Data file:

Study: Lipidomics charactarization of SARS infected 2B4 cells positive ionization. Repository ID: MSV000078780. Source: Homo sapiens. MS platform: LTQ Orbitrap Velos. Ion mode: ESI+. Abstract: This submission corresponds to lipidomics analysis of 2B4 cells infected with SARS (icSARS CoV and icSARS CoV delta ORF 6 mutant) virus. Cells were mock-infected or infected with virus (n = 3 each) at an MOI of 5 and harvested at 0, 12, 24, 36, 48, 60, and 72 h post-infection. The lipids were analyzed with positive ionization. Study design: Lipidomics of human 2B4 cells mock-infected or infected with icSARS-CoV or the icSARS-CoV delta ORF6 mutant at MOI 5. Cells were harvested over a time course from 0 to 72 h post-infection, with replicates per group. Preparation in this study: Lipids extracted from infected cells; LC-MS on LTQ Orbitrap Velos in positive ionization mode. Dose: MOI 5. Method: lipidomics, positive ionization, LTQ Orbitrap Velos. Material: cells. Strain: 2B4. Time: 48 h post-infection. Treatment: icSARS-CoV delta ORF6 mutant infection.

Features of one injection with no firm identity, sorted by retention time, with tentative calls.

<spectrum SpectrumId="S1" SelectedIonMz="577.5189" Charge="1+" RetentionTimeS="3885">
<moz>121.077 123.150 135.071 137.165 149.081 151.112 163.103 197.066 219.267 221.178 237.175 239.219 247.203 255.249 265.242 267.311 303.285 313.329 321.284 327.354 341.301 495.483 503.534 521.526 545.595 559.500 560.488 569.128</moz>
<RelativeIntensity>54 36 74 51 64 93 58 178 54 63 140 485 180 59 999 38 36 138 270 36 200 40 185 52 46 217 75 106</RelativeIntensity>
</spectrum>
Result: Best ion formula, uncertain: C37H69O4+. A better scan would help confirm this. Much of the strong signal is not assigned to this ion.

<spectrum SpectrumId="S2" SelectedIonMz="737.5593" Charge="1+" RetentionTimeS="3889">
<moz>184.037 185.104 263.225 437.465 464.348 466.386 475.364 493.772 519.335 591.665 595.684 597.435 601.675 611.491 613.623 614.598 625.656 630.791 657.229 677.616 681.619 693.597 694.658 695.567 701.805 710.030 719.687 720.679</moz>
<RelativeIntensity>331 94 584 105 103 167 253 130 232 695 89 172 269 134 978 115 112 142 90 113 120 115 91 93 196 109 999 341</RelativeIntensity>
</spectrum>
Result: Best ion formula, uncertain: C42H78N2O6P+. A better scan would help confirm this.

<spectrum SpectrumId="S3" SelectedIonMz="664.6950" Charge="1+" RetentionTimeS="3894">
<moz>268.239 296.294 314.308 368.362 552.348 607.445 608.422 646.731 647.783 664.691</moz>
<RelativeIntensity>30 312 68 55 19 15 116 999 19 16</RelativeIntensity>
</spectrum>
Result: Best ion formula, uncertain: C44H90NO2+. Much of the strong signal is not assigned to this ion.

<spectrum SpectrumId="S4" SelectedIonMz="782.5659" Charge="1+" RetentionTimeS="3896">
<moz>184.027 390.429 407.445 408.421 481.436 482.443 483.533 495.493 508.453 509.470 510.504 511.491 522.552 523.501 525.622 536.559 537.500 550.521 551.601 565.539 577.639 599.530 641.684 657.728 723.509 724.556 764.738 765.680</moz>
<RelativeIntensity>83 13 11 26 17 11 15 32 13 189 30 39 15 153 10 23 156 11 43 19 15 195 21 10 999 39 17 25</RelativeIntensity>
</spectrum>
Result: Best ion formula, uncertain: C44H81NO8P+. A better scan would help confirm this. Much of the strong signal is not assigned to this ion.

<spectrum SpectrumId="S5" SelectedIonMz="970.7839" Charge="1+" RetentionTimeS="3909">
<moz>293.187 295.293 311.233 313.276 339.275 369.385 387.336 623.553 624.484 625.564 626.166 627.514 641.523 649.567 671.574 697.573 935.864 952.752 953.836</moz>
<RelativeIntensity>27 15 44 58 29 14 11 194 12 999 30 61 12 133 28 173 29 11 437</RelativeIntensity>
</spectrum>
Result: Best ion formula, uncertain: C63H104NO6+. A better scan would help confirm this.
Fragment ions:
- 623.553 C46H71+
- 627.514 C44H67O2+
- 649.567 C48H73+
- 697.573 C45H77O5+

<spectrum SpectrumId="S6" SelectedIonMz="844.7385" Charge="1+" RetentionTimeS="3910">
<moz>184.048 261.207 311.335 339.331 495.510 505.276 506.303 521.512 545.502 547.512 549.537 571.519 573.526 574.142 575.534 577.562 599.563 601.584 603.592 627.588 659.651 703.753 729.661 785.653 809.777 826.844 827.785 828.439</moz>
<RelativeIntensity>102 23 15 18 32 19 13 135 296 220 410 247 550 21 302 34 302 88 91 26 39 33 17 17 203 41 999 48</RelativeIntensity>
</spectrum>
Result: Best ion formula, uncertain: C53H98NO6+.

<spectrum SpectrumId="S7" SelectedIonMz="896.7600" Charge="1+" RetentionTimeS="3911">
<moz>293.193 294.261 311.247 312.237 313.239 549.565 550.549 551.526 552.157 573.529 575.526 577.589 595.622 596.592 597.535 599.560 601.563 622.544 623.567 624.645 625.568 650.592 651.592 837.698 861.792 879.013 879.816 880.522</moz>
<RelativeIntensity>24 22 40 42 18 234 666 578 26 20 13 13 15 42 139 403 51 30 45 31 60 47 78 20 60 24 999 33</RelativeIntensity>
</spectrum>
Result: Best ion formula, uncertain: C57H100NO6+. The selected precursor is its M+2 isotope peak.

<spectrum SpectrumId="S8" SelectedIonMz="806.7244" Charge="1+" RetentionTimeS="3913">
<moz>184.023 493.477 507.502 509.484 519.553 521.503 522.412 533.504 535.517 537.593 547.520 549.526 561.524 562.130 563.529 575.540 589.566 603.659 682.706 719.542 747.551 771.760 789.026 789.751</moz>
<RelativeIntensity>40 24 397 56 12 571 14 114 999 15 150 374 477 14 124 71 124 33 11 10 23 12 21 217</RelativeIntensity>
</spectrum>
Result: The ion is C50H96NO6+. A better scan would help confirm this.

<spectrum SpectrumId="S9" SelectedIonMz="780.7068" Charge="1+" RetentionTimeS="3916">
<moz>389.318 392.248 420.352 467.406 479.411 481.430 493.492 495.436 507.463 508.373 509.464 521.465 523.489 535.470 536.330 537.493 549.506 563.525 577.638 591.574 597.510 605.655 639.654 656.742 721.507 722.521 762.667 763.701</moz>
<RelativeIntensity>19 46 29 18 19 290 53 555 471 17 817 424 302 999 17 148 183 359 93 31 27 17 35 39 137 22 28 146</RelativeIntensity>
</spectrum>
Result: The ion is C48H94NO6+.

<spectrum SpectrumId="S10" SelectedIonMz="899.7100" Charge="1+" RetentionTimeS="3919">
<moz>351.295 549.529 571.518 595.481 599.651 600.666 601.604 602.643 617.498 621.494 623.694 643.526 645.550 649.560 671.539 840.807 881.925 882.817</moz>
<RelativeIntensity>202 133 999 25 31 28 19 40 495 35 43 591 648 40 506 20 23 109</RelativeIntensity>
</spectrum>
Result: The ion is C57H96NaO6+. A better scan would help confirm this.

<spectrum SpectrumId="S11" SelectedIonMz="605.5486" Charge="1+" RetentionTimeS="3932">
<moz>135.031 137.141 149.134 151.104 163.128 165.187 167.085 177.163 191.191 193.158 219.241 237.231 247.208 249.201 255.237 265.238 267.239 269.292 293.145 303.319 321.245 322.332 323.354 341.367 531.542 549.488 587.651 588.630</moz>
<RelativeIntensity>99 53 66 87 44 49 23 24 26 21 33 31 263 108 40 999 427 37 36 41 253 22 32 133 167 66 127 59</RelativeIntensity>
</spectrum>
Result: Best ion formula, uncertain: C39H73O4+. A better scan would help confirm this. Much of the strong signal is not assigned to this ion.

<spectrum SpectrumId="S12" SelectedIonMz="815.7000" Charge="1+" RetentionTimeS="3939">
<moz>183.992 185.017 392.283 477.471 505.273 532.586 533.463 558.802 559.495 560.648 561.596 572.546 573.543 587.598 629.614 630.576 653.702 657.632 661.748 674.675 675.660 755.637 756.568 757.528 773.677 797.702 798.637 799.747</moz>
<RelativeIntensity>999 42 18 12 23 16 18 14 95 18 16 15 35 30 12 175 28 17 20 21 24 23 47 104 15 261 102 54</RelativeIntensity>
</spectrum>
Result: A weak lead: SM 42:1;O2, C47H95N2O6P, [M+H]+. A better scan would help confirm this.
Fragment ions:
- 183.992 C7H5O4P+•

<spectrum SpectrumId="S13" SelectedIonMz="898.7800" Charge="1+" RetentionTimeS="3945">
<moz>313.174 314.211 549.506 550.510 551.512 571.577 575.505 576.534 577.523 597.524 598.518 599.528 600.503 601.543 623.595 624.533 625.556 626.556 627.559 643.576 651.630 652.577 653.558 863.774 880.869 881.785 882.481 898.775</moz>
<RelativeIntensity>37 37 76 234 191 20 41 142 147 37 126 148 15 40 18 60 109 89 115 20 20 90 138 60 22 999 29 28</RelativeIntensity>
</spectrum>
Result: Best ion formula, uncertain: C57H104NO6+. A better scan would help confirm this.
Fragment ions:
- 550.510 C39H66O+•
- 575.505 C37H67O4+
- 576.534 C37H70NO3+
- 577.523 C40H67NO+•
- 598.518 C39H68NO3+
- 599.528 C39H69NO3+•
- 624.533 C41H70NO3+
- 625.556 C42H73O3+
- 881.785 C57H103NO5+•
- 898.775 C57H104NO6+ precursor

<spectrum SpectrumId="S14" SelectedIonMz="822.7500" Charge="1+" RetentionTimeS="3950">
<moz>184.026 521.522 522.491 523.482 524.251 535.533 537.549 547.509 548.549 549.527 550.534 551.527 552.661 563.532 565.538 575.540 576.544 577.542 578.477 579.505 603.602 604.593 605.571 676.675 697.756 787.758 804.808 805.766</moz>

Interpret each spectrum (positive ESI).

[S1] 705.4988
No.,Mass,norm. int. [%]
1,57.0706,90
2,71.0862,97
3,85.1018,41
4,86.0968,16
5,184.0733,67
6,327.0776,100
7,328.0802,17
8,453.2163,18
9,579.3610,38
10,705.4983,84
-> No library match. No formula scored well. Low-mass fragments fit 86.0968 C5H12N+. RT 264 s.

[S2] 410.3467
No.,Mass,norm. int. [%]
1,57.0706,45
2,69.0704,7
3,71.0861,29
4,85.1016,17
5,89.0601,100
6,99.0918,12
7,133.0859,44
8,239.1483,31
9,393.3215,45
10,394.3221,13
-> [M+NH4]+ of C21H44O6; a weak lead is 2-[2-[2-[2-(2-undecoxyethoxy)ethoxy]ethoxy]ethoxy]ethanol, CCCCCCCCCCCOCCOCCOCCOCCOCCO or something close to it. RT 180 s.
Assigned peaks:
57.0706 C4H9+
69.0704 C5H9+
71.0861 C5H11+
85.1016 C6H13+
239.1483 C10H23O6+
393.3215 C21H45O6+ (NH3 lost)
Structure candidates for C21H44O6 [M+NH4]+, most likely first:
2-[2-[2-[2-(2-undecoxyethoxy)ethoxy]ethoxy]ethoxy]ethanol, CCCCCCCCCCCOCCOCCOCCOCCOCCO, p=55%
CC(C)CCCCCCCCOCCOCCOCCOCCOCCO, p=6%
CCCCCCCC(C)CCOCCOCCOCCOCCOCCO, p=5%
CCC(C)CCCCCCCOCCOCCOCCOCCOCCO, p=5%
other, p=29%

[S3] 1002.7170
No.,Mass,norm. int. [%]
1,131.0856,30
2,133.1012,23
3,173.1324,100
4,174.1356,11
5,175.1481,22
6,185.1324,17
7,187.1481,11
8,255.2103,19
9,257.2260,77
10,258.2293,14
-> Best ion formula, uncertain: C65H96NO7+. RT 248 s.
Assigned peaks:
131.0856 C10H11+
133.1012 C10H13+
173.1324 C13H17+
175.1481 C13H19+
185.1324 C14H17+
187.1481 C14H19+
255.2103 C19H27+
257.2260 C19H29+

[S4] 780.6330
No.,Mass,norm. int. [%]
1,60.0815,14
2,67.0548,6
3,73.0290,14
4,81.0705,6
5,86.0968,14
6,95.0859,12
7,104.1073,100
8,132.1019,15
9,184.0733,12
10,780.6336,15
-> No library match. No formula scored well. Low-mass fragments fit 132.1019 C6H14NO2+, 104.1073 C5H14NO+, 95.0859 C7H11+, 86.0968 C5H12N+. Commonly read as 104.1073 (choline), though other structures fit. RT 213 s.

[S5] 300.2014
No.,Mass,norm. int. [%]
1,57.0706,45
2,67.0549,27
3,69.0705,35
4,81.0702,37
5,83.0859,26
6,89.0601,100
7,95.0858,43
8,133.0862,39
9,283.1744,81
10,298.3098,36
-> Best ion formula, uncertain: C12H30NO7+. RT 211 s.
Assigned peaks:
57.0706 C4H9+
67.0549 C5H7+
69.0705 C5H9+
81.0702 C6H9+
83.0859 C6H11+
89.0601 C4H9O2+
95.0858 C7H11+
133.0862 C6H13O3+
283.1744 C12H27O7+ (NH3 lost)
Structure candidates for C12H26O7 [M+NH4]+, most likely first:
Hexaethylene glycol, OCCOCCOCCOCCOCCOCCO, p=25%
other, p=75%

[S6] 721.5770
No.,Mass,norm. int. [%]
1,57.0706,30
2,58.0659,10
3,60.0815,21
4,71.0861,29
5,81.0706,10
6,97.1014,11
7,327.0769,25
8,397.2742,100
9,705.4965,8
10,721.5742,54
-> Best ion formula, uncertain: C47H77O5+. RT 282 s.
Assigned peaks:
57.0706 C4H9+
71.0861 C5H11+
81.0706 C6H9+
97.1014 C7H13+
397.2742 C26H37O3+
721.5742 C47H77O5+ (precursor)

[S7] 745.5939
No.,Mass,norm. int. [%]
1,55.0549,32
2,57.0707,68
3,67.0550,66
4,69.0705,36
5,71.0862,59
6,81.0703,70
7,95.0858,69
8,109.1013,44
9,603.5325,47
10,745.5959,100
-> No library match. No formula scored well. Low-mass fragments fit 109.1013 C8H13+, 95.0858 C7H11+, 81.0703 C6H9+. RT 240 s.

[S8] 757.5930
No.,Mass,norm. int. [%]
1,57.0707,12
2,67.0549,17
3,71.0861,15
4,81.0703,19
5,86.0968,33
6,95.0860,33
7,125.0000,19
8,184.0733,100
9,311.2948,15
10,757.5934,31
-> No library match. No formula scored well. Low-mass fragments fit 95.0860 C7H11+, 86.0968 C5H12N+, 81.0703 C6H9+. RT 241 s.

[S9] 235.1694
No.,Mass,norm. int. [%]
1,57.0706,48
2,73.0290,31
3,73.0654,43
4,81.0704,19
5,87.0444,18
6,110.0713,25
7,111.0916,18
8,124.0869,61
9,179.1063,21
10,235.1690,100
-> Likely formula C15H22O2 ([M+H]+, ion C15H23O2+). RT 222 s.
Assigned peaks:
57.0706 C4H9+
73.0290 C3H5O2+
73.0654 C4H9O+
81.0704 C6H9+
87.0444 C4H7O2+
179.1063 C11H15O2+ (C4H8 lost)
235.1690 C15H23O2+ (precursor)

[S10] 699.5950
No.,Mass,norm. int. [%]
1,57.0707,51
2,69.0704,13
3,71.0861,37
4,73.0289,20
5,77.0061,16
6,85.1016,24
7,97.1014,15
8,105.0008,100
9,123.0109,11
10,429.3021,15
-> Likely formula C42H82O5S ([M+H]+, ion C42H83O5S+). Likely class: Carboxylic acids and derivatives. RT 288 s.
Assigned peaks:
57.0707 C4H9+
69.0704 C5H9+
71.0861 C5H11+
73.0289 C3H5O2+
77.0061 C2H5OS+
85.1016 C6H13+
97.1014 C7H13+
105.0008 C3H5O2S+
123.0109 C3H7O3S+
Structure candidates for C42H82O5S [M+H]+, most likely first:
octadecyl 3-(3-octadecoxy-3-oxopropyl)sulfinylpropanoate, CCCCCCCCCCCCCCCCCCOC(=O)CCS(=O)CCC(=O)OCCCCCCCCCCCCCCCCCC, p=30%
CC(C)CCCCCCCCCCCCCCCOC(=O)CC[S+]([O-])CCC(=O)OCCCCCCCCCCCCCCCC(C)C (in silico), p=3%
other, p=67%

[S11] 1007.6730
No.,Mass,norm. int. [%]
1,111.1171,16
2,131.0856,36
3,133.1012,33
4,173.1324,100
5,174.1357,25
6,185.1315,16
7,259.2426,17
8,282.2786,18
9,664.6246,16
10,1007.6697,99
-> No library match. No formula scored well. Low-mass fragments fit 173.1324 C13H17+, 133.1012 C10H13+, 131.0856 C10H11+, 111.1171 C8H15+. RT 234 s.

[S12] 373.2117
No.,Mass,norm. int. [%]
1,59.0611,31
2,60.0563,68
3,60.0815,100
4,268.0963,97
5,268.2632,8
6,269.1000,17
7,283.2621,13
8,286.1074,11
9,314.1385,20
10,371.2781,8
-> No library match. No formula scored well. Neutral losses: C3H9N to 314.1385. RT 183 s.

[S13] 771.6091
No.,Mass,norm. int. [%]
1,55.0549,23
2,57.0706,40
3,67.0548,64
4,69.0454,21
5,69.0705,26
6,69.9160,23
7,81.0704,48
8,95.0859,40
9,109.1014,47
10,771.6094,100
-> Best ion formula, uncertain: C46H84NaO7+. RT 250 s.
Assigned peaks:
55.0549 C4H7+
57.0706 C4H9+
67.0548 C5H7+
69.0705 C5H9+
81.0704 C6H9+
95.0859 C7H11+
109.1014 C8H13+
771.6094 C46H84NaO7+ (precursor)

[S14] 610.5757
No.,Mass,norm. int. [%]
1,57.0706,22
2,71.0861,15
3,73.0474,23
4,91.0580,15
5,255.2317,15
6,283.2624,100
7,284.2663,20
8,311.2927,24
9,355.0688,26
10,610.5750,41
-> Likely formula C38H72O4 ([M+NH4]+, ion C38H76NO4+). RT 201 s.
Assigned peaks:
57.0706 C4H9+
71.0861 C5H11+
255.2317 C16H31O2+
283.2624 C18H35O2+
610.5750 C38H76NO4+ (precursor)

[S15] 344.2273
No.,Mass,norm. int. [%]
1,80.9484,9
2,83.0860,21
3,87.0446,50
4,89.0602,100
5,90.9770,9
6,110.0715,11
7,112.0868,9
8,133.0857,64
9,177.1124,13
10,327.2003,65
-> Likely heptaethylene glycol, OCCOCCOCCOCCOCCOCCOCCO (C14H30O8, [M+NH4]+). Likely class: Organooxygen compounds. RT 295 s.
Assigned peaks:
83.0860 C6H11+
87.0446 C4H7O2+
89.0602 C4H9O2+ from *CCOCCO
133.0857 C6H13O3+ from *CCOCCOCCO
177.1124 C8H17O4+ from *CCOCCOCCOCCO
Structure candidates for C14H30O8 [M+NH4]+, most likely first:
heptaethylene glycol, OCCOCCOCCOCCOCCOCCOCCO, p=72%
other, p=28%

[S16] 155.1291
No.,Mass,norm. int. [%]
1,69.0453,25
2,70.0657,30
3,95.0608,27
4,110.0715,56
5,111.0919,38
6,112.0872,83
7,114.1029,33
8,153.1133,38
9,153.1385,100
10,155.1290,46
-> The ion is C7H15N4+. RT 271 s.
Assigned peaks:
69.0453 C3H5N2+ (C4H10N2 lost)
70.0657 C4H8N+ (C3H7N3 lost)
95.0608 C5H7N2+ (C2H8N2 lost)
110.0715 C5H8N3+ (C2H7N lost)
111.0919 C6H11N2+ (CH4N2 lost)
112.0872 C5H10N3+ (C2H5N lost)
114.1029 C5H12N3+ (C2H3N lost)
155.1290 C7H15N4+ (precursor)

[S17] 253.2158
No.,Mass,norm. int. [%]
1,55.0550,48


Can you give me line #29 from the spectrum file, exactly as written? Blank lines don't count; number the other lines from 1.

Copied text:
- 623.553 C46H71+